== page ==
Summary: God’s marvelous eternal plan of salvation can be clearly seen in the fact that Jesus is God.
1. God’s plan for a human relationship
2. God’s plan for a holy relationship
3. God’s plan for a holistic relationship
After many failed attempts, in December 1903, Orville and Wilber Wright finally got their flying machine off the ground. The airplane was born. In their excitement, they sent a telegraph to their sister Katherine. It said simply, “Flew 120 feet. Will be home for Christmas.” When Katherine got the news, she ran to the local paper and showed the telegraph to the editor. He glanced at it and said, “How nice, the boys will be home for Christmas.” He completely missed the point. Yes, it was nice that the boys would be home for Christmas, but man had flown in an airplane for the first time. That was the big news. How often do we miss the big news at Christmas time? All too often, we get caught up in the lights and tinsel and shopping and gifts and family. Those things are nice and they’re fun. Just like it was nice that the Wright brothers would be home for Christmas. They’re nice, but that’s not the big news. The big news of Christmas is that God became a man over 2000 years ago in order that we could have a relationship with Him.
Today, the world will tell you that Christianity is no different than any other world religion. If your children or grandchildren take a world religion class in college, more than likely, the professor will tell them that there is no difference between the Christian God and the gods of other religions. They will say that all religions are essentially the same. Well, they’re almost right. You see, all world religions are essentially the same. That is, all of them except one. Every religion in the world—whether you’re talking about Hinduism, Buddhism, Islam, Mormonism, Paganism, or New Age—every religion in the world requires man to do something to work his way up to God. He has to achieve. He has to earn his way into some type of relationship with the deity. As a matter of fact, it’s not even a relationship with God. It’s actually becoming God. That is the thing that all religions have in common. They all require man to do things in an attempt to become divine. To become God. All of them except one. All of them except biblical Christianity. You see, the goal of Christianity isn’t to become God. It is to have a relationship with Him. God is God and we’re not. And we never will be. We never could be. God is far too holy and perfect and righteous and just and pure and powerful for us to even imagine, much less attain. There is nothing we could ever hope to do to become God. We’re too frail, and imperfect, and weak, and unfair. We could never become God, that’s why He had to become man. God had to become man, not so we could become God. But so that we, in all of our sin and imperfection, could have a relationship with Him. In order that God might have a relationship with us, His Son stepped down from His throne in heaven and became man. I want each of us here this morning to see that Jesus came to earth as a man because God desired to have a relationship with us. And when we see that, I want us all to celebrate this Christmas knowing we have that relationship with Him. In order to do that, we will look at the three relationships God desires with us. The first relationship He desires is a human relationship.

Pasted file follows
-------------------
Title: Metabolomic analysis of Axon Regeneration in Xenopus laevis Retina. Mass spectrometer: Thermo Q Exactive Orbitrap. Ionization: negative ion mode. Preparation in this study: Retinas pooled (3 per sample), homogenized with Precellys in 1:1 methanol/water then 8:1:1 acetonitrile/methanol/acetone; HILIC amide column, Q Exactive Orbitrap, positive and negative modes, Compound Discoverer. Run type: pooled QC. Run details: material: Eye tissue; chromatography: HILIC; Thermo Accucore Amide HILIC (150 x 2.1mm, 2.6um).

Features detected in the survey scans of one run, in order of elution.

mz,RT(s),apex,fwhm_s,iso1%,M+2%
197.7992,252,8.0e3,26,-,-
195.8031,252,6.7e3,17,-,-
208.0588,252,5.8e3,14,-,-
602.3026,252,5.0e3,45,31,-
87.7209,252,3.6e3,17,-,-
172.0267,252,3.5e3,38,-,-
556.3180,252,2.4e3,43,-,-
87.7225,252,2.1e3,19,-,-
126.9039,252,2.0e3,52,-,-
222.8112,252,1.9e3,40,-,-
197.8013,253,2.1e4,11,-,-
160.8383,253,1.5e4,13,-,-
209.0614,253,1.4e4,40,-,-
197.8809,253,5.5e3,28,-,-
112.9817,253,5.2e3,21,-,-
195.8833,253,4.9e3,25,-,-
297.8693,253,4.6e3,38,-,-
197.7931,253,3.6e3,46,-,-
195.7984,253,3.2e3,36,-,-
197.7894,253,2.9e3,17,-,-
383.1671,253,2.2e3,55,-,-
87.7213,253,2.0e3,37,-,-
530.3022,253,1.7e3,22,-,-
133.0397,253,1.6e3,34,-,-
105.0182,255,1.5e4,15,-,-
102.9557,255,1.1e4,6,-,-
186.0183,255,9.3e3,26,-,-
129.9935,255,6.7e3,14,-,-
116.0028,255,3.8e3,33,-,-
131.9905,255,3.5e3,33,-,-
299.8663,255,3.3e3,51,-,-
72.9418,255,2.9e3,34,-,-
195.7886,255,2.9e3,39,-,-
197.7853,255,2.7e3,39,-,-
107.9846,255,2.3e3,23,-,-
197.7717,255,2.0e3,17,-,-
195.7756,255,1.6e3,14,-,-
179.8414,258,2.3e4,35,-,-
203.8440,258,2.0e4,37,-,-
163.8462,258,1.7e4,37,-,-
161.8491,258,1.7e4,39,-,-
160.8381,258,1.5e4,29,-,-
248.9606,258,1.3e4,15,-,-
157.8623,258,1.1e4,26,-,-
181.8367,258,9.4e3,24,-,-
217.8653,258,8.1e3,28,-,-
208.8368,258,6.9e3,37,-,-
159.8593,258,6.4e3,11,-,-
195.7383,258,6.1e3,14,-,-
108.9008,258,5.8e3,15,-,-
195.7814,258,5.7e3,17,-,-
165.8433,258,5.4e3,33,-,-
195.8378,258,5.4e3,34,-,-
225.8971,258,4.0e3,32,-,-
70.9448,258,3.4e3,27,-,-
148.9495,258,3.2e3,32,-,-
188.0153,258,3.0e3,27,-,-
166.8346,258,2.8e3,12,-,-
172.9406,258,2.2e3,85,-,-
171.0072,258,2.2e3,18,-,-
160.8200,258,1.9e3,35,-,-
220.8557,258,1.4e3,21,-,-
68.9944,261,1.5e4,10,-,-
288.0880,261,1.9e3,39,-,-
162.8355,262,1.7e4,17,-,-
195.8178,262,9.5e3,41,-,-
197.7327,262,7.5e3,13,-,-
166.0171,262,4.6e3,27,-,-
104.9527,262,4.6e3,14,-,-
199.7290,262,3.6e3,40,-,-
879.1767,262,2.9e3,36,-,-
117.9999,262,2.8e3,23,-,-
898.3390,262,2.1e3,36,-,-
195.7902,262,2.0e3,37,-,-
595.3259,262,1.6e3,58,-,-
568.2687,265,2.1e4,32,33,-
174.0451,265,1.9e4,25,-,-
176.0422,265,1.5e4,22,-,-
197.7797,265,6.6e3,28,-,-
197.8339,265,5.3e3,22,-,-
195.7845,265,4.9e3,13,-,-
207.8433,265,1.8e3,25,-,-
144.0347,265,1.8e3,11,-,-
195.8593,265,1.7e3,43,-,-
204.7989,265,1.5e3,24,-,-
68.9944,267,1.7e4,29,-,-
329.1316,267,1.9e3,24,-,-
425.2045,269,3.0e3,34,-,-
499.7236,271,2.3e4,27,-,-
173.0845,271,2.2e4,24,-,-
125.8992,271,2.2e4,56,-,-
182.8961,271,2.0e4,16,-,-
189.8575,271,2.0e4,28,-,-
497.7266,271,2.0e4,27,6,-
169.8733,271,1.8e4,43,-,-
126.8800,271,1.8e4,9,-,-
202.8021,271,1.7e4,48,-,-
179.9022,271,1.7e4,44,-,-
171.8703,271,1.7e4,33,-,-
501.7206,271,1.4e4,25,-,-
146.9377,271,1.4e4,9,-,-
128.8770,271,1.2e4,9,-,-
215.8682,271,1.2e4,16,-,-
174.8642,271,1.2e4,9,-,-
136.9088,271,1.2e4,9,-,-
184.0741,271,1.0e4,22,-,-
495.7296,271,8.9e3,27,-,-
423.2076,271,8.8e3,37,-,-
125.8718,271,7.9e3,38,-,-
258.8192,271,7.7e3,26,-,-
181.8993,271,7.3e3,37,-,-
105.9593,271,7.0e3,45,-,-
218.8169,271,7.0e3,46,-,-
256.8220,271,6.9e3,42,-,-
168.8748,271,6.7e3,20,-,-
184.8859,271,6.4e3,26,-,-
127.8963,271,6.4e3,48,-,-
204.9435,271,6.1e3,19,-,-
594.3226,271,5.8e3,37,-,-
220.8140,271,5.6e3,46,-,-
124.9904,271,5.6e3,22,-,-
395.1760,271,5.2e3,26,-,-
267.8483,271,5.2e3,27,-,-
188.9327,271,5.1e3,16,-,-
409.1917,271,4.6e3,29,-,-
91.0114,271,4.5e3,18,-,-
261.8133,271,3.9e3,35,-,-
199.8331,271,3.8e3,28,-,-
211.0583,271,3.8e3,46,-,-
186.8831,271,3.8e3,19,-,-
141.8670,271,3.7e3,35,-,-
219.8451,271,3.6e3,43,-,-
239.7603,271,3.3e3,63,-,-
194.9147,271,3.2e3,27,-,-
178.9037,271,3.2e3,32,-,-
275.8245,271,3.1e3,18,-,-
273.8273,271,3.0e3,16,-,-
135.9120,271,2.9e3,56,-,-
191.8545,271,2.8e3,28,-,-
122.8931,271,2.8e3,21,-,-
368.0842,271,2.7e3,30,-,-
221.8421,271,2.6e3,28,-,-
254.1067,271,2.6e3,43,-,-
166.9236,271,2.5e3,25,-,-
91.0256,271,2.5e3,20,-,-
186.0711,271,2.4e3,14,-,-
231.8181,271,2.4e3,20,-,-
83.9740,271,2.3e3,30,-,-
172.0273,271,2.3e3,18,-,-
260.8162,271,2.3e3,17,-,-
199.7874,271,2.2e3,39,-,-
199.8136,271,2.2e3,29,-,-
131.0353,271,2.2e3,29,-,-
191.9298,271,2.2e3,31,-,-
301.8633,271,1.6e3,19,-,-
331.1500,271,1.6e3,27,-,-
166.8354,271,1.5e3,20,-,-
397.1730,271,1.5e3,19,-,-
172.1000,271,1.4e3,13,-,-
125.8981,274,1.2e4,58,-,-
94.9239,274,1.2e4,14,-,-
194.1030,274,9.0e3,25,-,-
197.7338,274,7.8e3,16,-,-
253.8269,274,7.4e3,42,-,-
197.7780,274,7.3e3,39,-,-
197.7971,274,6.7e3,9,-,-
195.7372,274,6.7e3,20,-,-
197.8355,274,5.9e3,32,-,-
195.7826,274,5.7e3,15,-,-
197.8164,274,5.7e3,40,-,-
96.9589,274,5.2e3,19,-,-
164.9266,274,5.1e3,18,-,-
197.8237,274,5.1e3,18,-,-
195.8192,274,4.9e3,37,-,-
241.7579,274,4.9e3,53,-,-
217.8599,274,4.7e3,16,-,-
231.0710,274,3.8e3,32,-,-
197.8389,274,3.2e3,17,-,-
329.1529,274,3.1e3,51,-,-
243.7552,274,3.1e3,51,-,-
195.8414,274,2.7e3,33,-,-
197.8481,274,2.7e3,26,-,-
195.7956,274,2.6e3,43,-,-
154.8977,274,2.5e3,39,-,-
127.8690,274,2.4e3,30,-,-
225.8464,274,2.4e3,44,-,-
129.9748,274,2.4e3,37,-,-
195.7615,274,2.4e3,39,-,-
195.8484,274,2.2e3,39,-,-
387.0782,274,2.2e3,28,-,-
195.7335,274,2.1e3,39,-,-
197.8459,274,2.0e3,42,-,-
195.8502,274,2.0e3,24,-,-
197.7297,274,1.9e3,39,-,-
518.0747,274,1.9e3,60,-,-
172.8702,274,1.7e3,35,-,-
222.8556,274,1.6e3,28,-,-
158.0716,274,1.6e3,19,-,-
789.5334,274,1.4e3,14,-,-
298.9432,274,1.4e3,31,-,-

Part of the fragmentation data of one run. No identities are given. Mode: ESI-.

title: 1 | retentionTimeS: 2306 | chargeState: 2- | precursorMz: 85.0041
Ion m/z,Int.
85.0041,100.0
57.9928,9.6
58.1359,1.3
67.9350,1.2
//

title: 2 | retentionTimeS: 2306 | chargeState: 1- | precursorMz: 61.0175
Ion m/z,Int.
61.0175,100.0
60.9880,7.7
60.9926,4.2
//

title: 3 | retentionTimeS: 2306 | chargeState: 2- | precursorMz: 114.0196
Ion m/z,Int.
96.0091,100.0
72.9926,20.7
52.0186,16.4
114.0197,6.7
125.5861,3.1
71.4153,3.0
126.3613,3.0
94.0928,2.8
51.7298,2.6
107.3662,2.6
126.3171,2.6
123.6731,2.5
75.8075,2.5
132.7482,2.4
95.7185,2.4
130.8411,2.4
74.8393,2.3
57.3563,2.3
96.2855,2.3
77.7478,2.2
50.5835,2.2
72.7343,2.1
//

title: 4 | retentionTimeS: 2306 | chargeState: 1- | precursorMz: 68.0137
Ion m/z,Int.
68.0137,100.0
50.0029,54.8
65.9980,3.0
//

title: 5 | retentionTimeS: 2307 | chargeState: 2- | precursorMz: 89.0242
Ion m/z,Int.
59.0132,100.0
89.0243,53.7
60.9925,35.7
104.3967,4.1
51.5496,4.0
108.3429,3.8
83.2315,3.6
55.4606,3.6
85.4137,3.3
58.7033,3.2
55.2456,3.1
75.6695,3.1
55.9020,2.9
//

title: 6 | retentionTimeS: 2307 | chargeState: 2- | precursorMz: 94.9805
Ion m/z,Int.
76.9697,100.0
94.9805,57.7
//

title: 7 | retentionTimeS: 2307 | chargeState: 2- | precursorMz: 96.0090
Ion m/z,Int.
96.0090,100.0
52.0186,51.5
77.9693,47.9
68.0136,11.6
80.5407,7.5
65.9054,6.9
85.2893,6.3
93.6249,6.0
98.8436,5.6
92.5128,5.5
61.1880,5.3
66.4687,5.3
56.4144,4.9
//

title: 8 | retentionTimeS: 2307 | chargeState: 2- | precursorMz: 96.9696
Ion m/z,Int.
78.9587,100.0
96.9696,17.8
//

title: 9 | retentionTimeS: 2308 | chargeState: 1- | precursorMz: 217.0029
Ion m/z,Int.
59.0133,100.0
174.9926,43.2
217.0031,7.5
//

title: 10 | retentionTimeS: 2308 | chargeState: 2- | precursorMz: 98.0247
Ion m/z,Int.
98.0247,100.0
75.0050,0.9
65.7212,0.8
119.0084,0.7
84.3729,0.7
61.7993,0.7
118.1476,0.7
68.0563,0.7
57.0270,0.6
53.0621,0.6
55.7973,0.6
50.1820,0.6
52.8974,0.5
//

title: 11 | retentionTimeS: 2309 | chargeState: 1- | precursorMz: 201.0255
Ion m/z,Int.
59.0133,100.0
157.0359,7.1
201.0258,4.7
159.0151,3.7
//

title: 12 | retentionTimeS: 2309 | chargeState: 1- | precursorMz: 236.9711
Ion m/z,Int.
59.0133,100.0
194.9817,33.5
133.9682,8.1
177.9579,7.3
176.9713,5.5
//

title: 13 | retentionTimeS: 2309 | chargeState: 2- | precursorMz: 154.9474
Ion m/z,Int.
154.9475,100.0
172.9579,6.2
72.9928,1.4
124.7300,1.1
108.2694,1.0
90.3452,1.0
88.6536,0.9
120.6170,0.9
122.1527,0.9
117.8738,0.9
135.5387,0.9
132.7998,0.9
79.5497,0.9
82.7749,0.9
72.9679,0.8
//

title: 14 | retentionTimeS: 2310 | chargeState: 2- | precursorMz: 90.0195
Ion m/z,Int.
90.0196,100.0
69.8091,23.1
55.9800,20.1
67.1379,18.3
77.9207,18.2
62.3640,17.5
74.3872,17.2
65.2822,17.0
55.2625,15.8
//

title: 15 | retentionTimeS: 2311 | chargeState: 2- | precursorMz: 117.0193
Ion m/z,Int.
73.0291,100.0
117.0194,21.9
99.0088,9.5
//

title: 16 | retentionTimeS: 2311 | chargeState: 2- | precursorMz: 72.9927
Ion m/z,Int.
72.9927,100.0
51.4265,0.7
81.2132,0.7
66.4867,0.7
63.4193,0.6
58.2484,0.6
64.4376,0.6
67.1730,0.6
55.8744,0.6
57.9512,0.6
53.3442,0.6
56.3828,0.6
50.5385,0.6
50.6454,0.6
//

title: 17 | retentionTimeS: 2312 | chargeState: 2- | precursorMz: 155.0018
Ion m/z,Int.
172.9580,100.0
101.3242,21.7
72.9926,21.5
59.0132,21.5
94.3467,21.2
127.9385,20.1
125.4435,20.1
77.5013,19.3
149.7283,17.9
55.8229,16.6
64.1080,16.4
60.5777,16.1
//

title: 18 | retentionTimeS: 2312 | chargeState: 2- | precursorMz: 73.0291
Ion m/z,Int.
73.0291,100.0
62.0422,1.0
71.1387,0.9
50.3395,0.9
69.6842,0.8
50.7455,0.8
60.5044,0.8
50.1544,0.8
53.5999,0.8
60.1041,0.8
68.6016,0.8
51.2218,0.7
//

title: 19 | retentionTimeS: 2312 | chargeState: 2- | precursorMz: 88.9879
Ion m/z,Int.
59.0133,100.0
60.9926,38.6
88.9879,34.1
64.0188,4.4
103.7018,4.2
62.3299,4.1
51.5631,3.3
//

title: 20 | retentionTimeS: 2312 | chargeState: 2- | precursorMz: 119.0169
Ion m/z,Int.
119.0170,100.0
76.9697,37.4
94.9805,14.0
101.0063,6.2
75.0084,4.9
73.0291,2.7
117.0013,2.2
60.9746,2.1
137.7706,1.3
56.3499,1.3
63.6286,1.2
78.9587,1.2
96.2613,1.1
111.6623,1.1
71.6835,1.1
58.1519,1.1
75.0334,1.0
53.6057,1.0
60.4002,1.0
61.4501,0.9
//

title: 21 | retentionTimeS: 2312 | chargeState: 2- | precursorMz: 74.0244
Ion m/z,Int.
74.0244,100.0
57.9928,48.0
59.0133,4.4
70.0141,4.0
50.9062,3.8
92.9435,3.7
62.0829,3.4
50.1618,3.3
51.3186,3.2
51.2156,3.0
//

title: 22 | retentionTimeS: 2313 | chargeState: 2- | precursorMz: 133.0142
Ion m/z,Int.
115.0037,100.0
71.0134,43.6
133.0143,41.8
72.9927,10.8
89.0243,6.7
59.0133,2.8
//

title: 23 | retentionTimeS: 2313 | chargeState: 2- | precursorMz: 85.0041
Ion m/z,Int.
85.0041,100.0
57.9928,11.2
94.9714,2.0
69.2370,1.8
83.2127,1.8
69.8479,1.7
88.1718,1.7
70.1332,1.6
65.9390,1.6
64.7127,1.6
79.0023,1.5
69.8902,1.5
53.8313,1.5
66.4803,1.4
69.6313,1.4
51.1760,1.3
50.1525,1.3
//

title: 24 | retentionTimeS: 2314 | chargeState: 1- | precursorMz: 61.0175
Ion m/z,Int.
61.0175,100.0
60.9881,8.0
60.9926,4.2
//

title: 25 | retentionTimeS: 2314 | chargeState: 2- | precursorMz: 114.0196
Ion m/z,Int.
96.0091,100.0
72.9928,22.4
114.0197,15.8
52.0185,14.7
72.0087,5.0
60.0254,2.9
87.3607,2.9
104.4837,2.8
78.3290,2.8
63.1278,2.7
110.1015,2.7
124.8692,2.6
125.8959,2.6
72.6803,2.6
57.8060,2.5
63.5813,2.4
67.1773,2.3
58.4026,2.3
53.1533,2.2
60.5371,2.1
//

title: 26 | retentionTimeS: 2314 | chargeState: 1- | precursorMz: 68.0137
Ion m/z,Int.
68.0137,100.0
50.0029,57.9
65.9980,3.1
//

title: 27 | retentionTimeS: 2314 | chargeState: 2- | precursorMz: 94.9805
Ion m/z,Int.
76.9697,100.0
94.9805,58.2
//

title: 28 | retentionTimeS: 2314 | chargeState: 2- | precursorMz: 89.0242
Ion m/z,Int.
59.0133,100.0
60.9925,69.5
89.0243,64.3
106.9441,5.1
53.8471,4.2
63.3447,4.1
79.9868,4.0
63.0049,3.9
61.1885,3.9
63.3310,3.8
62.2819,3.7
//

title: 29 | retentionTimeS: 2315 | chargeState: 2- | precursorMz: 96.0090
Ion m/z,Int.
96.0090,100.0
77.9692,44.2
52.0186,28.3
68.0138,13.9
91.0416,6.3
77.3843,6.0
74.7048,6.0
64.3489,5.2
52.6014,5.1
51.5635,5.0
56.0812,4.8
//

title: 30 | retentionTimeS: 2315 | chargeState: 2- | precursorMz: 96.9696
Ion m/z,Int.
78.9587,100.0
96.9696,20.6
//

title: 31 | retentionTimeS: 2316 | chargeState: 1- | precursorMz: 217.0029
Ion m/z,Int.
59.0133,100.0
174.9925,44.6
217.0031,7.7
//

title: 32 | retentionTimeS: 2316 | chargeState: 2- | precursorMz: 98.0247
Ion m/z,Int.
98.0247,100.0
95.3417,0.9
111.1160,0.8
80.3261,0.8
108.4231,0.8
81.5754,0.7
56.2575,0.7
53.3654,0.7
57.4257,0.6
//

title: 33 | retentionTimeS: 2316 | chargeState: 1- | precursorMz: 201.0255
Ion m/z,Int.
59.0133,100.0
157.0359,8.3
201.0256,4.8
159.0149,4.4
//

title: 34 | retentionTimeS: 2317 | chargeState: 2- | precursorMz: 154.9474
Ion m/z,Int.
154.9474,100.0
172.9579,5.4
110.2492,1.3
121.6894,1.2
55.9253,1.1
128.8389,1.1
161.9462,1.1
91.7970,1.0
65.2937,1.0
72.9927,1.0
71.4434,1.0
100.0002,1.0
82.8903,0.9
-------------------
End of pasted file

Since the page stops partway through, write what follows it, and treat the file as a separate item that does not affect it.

God desires a human relationship with us. As you know, we have three children. I was there when all of them were born. My wife was not real happy with me, because the nurses ended up giving me more attention than they did her a few times. Let’s just say God never intended for me to be in the medical field. Who ever had the bright idea of allowing husbands into the delivery room in the first place? It was perfectly fine when men got to wait in the waiting room till it was all over. But think about childbirth for a minute. What an odd way for the creator of the universe to enter His creation. Why would God the Son subject Himself to that? To drooling and spitting up and dirty diapers? A story is told about an old farmer who asked that same question. He thought the idea of God coming to earth as a man was ridiculous. One evening during a terrible snowstorm, he kept hearing a loud thump on his living room window. The snow was so bad, he couldn’t see out to see what it was. Later, when the snow let up a little, he braved the storm and went out to see what kept making the noise. It turned out to be a flock of wild geese that had been stranded in the storm. They kept flapping around blindly, occasionally flying into his window. The farmer knew they would freeze to death if they stayed out in the storm, so he went and opened up his barn for them. But just the sight of him frightened them and they wouldn’t go near. He tried everything and they wouldn’t go near him. Finally he thought, if I could just become a goose, I could save them. It was at that moment, he realized why Jesus had to come as a man. It wasn’t so ridiculous after all. In Jesus’ humanity, He had to endure anything we could ever possibly have to endure. He endured physical struggles—hunger, poverty, pain. He endured emotional struggles—He was betrayed by a friend, He was rejected by his own family, He was mocked and made fun of. Hebrews 4:15 says, “For we have not an high priest which cannot be touched with the feeling of our infirmities, but was in all points tempted like as we are, yet without sin.” The word relationship comes from the root word relate. Jesus had to come to earth as a man in order to relate to us. In our sin and weakness, there is no way we could ever work our way into being good enough to relate to God. So God reached down into history and took on the feeling of our infirmities so He could relate to us. He became man in order to have a human relationship with us. He became man in order to save us. But not only did God desire a human relationship with us, He desired a holy relationship with us.